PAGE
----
Advertisement

Today's magic

tomorrow's technology

July 24, 2007|By SHOVAL RESNICK

There has been an explosion of Harry Potter madness coinciding with the series' seventh book - "Harry Potter and the Deathly Hallows" - and fifth movie - "Harry Potter and the Order of the Phoenix." This has driven some people to look closer at the magic.

What if what is portrayed as magic in the Potter world could be real in the future when human technology is refined? Keep in mind that what was once science fiction - talking across an ocean, flying, landing on the moon - has repeatedly become science fact.

So how can magic become technology? First, there must be the idea which could be scientifically sound that an inventor takes hold of. Then, anything is possible.

The wand is a staple in the Harry Potter series without which little magic is done. Perhaps it is not so much fantasy as an unknown science. The wand might be a technological mechanism which could use natural forces to move air particles.

Advertisement

For instance, if air particles could be manipulated to make air a denser gas, then objects might be moved without human touch. If, in a certain space, air molecules could be amassed, then an object could be less dense than air, allowing it to float.

With a wand, the magical community in Harry Potter books can create fire. Using manipulation of particles, this could become a technology. When learning to start a fire, children are taught to rub two sticks together or strike flint and steel. This creates friction - the resistance at the surface of two objects which prevents slipping - which speeds up particles, creating heat. In the right conditions, that heat could be turned into fire. If a wand could "rub" as few as two air particles together and create a spark, perhaps the wand could expand that into full flame.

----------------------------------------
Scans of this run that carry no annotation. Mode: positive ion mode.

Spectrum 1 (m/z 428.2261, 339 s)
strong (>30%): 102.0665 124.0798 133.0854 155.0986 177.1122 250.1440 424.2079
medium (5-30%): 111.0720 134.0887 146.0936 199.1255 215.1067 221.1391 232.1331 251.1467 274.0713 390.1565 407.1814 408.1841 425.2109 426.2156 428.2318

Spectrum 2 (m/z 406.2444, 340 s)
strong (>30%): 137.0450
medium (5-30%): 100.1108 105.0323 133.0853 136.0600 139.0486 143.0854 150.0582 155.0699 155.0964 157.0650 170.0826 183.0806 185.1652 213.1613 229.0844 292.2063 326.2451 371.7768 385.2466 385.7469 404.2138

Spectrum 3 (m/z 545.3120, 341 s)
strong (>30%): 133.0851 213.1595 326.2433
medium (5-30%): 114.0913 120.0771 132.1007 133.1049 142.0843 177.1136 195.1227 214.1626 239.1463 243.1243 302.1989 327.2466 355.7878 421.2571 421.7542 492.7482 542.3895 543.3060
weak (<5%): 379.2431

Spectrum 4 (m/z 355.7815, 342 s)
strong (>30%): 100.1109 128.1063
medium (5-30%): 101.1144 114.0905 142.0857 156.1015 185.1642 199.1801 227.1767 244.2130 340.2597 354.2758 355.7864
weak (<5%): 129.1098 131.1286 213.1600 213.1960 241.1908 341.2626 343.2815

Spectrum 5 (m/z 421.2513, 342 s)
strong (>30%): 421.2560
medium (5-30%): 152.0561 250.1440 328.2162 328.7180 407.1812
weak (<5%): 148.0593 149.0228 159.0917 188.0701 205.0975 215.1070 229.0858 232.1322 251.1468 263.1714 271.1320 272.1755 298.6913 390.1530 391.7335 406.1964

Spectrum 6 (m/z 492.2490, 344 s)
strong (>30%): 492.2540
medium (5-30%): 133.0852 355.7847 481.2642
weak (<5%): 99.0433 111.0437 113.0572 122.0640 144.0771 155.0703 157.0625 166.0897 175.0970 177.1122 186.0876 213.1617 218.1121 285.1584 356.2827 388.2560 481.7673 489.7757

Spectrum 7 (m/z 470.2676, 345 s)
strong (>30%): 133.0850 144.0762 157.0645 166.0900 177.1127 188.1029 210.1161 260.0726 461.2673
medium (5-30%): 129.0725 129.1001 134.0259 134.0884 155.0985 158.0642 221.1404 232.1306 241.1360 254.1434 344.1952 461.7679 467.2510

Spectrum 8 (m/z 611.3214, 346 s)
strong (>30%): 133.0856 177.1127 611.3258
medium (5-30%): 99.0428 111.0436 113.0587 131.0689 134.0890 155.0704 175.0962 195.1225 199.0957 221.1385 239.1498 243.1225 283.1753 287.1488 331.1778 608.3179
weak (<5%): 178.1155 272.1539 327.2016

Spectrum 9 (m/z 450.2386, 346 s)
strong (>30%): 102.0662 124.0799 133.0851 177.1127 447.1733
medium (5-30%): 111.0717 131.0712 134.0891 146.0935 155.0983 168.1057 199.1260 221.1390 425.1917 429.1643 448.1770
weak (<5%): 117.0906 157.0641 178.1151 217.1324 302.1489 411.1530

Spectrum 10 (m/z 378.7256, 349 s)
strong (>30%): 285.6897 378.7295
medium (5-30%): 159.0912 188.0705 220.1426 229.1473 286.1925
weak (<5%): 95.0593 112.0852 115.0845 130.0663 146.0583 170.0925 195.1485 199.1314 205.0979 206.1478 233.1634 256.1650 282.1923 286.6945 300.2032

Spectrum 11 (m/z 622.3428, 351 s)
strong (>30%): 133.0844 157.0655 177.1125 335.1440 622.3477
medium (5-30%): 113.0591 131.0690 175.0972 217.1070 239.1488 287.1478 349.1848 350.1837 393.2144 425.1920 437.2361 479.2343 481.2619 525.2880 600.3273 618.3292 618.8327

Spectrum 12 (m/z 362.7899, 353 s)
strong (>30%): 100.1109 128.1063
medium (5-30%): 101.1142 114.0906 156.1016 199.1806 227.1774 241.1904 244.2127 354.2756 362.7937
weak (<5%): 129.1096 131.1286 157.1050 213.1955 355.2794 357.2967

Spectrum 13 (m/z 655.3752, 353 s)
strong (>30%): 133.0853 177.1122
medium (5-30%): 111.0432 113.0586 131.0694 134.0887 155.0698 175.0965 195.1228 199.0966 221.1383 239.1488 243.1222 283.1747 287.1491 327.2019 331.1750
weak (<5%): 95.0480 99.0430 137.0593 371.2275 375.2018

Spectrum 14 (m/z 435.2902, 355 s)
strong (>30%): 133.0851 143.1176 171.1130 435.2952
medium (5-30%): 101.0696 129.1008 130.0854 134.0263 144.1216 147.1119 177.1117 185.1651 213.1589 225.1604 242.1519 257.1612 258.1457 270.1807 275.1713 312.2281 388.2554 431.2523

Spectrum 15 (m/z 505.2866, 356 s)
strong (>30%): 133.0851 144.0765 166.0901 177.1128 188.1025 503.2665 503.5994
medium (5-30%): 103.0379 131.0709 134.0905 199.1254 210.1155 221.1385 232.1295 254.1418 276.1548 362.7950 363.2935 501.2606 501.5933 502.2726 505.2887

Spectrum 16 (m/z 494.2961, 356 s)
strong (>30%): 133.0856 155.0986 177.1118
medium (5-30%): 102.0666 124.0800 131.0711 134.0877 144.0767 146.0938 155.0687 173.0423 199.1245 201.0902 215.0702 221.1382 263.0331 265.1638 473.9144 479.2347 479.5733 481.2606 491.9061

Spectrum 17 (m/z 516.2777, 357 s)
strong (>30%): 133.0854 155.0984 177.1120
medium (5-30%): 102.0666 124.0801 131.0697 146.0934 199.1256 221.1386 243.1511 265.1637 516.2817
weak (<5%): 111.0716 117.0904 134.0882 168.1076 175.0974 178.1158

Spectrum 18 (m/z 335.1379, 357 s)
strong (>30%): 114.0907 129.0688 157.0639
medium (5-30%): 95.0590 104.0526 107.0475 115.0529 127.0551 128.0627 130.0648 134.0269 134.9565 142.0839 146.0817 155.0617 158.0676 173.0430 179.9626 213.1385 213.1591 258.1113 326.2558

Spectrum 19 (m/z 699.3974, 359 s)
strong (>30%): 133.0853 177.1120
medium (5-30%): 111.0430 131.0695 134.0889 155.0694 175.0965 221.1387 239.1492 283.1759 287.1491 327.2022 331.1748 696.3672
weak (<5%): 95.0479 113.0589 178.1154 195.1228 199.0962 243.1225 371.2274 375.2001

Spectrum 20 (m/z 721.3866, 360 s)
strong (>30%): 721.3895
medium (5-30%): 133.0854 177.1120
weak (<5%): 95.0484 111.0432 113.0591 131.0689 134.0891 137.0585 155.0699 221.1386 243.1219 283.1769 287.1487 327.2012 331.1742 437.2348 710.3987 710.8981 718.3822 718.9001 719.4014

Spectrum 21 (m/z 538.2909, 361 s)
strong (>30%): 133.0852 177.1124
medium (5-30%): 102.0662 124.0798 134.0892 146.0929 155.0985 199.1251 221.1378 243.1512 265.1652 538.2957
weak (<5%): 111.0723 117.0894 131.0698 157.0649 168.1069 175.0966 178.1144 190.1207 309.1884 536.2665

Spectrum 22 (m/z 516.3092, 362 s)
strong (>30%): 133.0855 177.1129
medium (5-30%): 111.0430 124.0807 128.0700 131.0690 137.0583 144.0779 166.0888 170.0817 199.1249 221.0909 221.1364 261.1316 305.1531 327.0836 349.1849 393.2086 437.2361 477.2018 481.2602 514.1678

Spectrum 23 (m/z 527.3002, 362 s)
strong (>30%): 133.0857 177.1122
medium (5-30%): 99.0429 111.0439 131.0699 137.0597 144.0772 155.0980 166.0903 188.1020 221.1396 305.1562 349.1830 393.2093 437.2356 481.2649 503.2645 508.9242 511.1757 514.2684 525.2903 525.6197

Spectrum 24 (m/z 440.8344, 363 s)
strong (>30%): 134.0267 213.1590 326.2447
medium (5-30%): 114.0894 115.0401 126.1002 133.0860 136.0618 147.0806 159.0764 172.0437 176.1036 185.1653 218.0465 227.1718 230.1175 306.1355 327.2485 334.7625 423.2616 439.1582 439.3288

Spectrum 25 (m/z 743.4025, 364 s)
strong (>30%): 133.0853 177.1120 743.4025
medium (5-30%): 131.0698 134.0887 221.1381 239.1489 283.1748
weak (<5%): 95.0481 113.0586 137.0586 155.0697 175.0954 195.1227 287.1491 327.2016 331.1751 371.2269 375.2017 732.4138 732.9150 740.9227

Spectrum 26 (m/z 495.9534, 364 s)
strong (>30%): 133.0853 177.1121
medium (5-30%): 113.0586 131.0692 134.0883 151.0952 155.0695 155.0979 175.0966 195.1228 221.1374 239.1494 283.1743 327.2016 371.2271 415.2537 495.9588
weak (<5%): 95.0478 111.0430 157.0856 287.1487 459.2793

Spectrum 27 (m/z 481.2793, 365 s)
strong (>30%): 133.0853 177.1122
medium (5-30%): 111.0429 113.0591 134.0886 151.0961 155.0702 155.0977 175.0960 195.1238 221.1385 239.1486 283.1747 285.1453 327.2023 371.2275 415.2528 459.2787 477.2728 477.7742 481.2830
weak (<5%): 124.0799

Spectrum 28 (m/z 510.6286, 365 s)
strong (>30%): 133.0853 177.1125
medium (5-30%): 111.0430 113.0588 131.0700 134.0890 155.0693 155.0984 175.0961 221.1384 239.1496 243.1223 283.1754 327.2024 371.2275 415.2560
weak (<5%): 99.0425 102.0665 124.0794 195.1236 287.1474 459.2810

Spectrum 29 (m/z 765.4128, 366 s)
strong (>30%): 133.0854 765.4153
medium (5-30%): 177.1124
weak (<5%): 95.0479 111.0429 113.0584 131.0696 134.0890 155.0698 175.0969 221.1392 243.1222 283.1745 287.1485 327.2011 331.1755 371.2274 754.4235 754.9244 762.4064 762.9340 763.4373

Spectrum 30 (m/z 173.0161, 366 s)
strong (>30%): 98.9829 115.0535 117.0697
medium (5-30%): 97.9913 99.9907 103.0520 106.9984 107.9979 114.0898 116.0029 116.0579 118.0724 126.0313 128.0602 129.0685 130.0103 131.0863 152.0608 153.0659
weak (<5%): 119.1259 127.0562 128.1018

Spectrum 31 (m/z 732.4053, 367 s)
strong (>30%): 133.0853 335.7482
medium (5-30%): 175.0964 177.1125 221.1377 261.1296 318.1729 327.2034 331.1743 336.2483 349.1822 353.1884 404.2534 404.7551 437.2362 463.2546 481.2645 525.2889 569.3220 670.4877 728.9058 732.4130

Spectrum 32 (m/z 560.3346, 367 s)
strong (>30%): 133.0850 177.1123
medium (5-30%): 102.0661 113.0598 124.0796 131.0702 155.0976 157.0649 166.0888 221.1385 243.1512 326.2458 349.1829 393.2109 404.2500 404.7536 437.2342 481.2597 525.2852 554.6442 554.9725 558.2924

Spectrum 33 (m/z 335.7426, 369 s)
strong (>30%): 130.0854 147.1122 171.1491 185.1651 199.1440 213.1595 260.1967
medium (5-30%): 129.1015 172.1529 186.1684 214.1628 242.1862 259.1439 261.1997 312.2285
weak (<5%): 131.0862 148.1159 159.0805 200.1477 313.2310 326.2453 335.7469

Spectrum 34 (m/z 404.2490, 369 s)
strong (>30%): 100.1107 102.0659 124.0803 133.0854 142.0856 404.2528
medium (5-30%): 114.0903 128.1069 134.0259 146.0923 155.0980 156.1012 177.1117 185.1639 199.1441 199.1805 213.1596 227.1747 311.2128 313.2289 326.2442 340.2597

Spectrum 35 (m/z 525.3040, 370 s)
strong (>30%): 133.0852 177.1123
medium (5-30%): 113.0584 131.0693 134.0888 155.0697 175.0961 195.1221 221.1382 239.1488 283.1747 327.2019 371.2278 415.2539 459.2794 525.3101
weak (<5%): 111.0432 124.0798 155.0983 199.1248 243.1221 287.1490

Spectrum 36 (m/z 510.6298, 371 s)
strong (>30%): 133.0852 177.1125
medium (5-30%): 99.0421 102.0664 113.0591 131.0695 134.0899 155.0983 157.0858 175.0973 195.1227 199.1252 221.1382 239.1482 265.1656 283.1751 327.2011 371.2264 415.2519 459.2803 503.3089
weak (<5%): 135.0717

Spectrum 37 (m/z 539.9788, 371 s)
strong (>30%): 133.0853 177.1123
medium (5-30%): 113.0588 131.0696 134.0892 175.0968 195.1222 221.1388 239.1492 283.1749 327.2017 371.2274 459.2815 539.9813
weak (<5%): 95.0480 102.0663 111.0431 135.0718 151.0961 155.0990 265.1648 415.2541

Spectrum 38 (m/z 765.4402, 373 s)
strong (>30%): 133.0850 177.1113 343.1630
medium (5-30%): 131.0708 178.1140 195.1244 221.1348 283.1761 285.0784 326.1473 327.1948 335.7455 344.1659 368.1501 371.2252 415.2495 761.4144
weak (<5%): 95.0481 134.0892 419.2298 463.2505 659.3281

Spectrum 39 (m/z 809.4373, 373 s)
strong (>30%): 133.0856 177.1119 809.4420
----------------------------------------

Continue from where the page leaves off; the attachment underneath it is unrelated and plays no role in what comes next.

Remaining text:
After all, an atomic bomb's enormous explosion begins by splitting a single atom.

Then there's the opposite of fire. The students of Hogwarts School of Witchcraft and Wizardry learn to produce water with magic wands. Water could be simpler to conjure than fire if particles can be controlled. As there are already water particles in the atmosphere in the form of water vapor, all that would need to be done is to bring the vapor molecules together to create a fountain of water. Another water-making possibility: A wand might combine atoms of hydrogen and oxygen present in the air to create water particles.

Another magical spell, apparation - disappearing from one place only to reappear in another in the blink of an eye - is mentioned throughout the Harry Potter stories but significantly appears late in the series as Harry, Ron, and Hermione come of age. Harry describes the act as a feeling of immense compression to the point of suffocation which is relieved when the destination is reached. Could this mode of transportation be plausible?

In the Muggle scientific community - that is, in real life - it has been suggested that wormholes - a short cut through space with at least two mouths and a throat which might or might not be traversable - could exist. The concept of a wormhole is simple to describe:

The quickest way to get from point A to point B on a piece of paper is not to draw a line but to fold the paper and touch point A to point B. Poke a pin through the two points and a tiny person could travel through it from point A to point B.

If this concept is taken to space, then the idea is to fold the fabric of space and make a small hole. This might explain the sensation of compression during apparation.

Having to create such a hole is why witches and wizards need training and certification in order to apparate.

The existence of wormholes has not yet been proved or disproved. But if they existed, they would make several forms of magical travel in the Harry Potter world sensible. In the case of the portkey - a normal-looking object that, when touched, carries a person from one place to another in seconds - the object itself would cover the wormhole.

The possibilities are endless for what humans can create when they understand their surroundings and have a goal in mind. For now, we can read about Harry Potter's magic and wonder if, in the next century's technology, the old magic might be new technology.

The Herald-Mail Articles
|
|
|